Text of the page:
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DISPATCH FROM CANNES: Gallo's "The Brown Bunny" Back in Cannes Spotlight with Wellspring Deal, "2046

Indiewire By Indiewire | Indiewire May 21, 2004 at 2:0AM

DISPATCH FROM CANNES: Gallo's "The Brown Bunny" Back in Cannes Spotlight with Wellspring Deal, "2046" Debuts, and More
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DISPATCH FROM CANNES: Gallo's "The Brown Bunny" Back in Cannes Spotlight with Wellspring Deal, "2046" Debuts, and More

by Eugene Hernandez



Vincent Gallo and Chloe Sevigny in "The Brown Bunny." Courtesy: Wild Bunch


Vincent Gallo's 2003 Cannes competition entry "The Brown Bunny" has secured a North American distribution deal. Wellspring will release the film theatrically in the U.S. in August, after closing a deal for all North American rights to the film.

When it screened in competition last year, Gallo's film was widely criticized by the press, who booed the movie loudly at showings here one year ago. At the time, Gallo became an infamous figure in Cannes, engaging in an ongoing sparring match in the media as critics continued to assault his film, some calling it the worst movie ever to screen in competition at Cannes. After showing the two-hour rough cut of the movie here in Cannes last year, Gallo debuted the completed, shorter version of the film at the Toronto International Film Festival and later won the FIPRESCI International Critic Prize at the Viennale.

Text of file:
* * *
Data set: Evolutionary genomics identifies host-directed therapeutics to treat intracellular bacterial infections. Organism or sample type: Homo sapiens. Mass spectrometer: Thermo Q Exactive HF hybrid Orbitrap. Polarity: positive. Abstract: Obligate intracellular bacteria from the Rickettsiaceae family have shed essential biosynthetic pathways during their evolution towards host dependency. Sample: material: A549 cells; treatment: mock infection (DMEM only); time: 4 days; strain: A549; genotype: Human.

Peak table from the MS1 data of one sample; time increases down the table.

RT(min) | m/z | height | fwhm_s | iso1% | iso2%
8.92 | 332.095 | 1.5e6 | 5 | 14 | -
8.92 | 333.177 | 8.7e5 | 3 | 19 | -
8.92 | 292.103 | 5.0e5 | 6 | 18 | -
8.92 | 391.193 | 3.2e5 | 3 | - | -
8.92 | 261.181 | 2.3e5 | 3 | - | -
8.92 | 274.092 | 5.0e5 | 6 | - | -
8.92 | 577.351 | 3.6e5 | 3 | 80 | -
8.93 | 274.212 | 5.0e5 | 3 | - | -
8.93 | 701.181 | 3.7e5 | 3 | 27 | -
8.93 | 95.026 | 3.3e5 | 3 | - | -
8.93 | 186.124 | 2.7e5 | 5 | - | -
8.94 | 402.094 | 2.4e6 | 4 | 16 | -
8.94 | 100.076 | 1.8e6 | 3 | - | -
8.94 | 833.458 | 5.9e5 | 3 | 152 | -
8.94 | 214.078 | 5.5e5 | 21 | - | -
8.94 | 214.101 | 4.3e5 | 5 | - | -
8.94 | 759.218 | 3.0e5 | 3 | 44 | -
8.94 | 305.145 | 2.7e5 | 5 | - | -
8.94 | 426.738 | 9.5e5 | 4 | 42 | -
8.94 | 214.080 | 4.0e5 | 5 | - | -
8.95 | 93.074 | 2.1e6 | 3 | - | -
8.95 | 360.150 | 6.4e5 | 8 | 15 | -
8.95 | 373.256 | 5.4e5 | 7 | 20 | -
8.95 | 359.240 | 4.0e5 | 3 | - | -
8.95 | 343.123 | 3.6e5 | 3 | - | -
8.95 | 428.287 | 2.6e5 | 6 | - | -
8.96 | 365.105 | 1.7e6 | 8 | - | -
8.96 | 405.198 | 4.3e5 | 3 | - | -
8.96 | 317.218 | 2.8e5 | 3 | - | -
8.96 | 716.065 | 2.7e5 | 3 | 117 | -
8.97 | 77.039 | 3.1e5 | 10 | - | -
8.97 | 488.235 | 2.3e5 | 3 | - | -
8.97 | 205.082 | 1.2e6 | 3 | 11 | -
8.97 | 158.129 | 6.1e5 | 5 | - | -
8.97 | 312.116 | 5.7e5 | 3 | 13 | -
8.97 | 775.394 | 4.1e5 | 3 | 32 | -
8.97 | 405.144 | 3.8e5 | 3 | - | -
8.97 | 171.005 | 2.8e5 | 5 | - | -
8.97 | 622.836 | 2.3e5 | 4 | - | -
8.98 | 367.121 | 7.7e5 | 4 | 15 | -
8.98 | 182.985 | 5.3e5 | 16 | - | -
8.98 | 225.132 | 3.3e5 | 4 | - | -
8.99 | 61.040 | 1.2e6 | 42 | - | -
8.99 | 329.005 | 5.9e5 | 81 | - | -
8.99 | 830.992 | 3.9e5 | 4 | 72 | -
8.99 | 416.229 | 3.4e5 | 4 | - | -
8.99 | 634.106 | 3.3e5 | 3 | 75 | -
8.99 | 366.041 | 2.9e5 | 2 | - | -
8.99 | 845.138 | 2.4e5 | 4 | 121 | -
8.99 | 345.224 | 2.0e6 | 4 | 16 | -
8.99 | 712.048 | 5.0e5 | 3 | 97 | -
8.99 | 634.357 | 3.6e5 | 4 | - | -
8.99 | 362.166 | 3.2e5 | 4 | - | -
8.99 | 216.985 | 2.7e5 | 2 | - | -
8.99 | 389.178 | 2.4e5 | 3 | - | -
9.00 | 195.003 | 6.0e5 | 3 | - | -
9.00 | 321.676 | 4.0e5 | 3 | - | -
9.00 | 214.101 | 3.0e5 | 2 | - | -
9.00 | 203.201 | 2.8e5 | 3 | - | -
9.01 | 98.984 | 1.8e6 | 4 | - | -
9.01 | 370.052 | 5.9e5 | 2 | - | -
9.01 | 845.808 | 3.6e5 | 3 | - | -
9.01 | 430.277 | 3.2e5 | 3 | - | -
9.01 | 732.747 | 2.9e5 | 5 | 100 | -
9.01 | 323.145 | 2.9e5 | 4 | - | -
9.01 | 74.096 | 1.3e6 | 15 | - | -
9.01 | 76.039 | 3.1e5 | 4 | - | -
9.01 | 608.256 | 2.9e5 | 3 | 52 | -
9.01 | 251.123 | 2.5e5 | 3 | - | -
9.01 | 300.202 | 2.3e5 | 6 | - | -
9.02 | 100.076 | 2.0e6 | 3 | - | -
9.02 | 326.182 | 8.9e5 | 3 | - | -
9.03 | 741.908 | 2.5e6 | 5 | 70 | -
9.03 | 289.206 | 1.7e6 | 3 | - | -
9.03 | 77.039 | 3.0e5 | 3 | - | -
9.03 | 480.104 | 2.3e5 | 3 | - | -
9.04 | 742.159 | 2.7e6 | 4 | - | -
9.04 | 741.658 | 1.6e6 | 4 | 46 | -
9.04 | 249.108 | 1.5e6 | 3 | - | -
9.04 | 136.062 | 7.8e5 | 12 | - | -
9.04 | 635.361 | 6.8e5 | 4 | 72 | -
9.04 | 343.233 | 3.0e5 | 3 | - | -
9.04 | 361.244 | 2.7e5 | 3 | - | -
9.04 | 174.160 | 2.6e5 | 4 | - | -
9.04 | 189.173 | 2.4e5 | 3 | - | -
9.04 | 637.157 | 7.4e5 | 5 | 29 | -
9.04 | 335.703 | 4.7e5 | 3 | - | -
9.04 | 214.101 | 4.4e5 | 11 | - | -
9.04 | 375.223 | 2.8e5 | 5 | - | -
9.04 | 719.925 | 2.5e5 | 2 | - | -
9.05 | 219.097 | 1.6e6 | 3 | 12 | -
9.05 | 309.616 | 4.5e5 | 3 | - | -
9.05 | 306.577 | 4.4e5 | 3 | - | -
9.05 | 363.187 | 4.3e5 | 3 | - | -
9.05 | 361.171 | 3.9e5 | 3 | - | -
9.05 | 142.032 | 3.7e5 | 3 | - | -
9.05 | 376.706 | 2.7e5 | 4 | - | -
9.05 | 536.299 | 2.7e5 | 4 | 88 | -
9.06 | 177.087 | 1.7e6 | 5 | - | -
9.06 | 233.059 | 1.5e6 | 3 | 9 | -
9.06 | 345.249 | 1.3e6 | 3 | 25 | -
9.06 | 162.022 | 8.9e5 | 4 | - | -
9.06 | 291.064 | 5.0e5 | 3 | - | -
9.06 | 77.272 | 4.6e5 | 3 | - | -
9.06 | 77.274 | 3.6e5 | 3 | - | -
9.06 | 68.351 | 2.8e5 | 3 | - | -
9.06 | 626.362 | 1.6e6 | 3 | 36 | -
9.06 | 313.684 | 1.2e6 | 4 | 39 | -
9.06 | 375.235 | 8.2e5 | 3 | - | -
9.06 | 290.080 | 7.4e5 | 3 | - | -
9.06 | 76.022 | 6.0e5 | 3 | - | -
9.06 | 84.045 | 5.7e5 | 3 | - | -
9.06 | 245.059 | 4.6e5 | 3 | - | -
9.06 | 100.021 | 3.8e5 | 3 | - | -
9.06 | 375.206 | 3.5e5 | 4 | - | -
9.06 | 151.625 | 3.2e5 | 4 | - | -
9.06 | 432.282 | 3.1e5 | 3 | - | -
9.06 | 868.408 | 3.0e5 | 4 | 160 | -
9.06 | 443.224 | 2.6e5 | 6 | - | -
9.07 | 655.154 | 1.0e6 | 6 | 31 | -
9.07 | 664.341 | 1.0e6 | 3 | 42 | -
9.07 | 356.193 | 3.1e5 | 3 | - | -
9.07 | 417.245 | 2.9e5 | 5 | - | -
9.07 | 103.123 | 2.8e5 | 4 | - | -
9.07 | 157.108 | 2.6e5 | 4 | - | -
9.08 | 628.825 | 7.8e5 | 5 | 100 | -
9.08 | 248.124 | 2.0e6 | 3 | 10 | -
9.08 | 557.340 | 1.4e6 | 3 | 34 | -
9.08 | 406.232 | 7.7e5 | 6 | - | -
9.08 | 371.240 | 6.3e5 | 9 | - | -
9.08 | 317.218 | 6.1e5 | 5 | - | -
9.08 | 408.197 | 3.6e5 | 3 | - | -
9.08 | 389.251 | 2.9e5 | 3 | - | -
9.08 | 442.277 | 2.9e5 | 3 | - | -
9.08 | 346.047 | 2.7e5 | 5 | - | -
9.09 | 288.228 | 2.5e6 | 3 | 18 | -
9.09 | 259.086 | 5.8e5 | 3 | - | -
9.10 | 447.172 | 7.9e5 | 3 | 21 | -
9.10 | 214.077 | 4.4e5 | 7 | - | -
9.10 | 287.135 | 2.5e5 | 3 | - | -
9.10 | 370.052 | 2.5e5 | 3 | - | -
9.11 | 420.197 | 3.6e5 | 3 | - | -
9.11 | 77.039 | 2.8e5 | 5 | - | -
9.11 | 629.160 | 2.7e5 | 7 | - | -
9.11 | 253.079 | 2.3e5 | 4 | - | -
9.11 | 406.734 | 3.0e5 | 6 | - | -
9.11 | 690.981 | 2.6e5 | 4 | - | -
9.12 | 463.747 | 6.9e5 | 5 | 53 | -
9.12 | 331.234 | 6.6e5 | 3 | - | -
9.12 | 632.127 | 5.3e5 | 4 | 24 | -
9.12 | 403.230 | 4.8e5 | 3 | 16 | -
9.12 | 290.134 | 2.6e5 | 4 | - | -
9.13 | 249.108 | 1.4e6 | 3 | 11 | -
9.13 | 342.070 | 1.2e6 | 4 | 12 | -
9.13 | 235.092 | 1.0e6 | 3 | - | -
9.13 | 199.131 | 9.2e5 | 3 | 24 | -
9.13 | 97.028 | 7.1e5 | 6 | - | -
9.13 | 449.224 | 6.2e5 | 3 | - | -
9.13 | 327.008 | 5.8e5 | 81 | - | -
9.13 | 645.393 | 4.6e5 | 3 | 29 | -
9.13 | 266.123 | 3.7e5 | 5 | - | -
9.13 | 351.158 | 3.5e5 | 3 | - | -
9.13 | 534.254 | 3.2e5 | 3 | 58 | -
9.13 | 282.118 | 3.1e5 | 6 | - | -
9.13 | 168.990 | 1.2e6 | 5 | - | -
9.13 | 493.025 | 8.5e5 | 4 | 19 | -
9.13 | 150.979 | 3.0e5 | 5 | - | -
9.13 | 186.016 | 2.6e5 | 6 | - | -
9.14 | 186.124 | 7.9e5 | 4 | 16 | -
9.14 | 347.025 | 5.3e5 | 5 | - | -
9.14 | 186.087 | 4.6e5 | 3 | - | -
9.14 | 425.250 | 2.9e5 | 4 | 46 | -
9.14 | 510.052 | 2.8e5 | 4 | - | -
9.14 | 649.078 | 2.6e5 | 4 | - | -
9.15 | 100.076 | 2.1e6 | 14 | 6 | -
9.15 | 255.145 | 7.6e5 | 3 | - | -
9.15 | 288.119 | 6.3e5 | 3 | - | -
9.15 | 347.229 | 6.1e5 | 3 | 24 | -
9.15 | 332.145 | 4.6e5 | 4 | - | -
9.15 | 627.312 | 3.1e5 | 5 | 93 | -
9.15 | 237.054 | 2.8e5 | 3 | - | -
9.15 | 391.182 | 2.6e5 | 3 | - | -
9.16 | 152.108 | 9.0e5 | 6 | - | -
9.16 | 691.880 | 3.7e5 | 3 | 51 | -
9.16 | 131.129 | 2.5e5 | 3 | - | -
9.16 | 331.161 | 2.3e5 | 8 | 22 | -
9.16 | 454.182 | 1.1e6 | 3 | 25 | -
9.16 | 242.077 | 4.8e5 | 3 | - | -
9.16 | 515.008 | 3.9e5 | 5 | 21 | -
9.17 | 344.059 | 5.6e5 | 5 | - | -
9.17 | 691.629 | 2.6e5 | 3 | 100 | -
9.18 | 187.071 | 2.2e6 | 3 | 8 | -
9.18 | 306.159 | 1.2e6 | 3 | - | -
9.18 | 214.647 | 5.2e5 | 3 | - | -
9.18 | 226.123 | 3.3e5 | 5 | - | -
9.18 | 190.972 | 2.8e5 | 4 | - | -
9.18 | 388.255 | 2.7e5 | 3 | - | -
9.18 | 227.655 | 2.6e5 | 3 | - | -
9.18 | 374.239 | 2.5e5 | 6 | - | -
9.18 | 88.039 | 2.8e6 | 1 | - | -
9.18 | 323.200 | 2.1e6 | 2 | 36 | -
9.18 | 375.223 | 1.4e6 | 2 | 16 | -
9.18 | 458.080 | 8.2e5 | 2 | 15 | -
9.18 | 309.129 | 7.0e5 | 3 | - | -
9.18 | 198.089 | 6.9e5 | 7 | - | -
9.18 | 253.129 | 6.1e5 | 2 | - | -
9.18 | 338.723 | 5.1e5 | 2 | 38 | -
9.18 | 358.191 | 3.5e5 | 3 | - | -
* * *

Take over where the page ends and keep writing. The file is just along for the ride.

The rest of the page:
Gallo, who spoke with indieWIRE by phone to talk about the deal, reiterated that the film was still in a rough-cut form when it played in Cannes last year, but noted that the new cut (at 92 minutes) is essentially the same. "Having to go to Cannes with an unfinished rough cut might have worked, but the company Wild Bunch in France -- I didn't have a good relationship with them -- and the financiers were [in] way over their head," Gallo said Thursday, adding that the cut that screened in Cannes was finished in late March, but that he kept working on the movie in the weeks before the festival. "The final edit was done almost before I went to Cannes," he said. "The worst misconception was that there was more than one cut of the film. There was only the rough pass that I agreed to show in Cannes so that I could buy the six months to finish the film, there is only one real version of the film." He continued, "I really made exactly the movie that I was always going to make... [the rough cut] is not tailored for any reason."

"They would have booed the same way (if they saw) the finished version of the film in Cannes," Gallo said, "I don't prefer the rougher cut but I had good feeling about it (at the time), enough to show it even though it was incomplete. I didn't feel it was that far off from where I was going. That's the only misconception."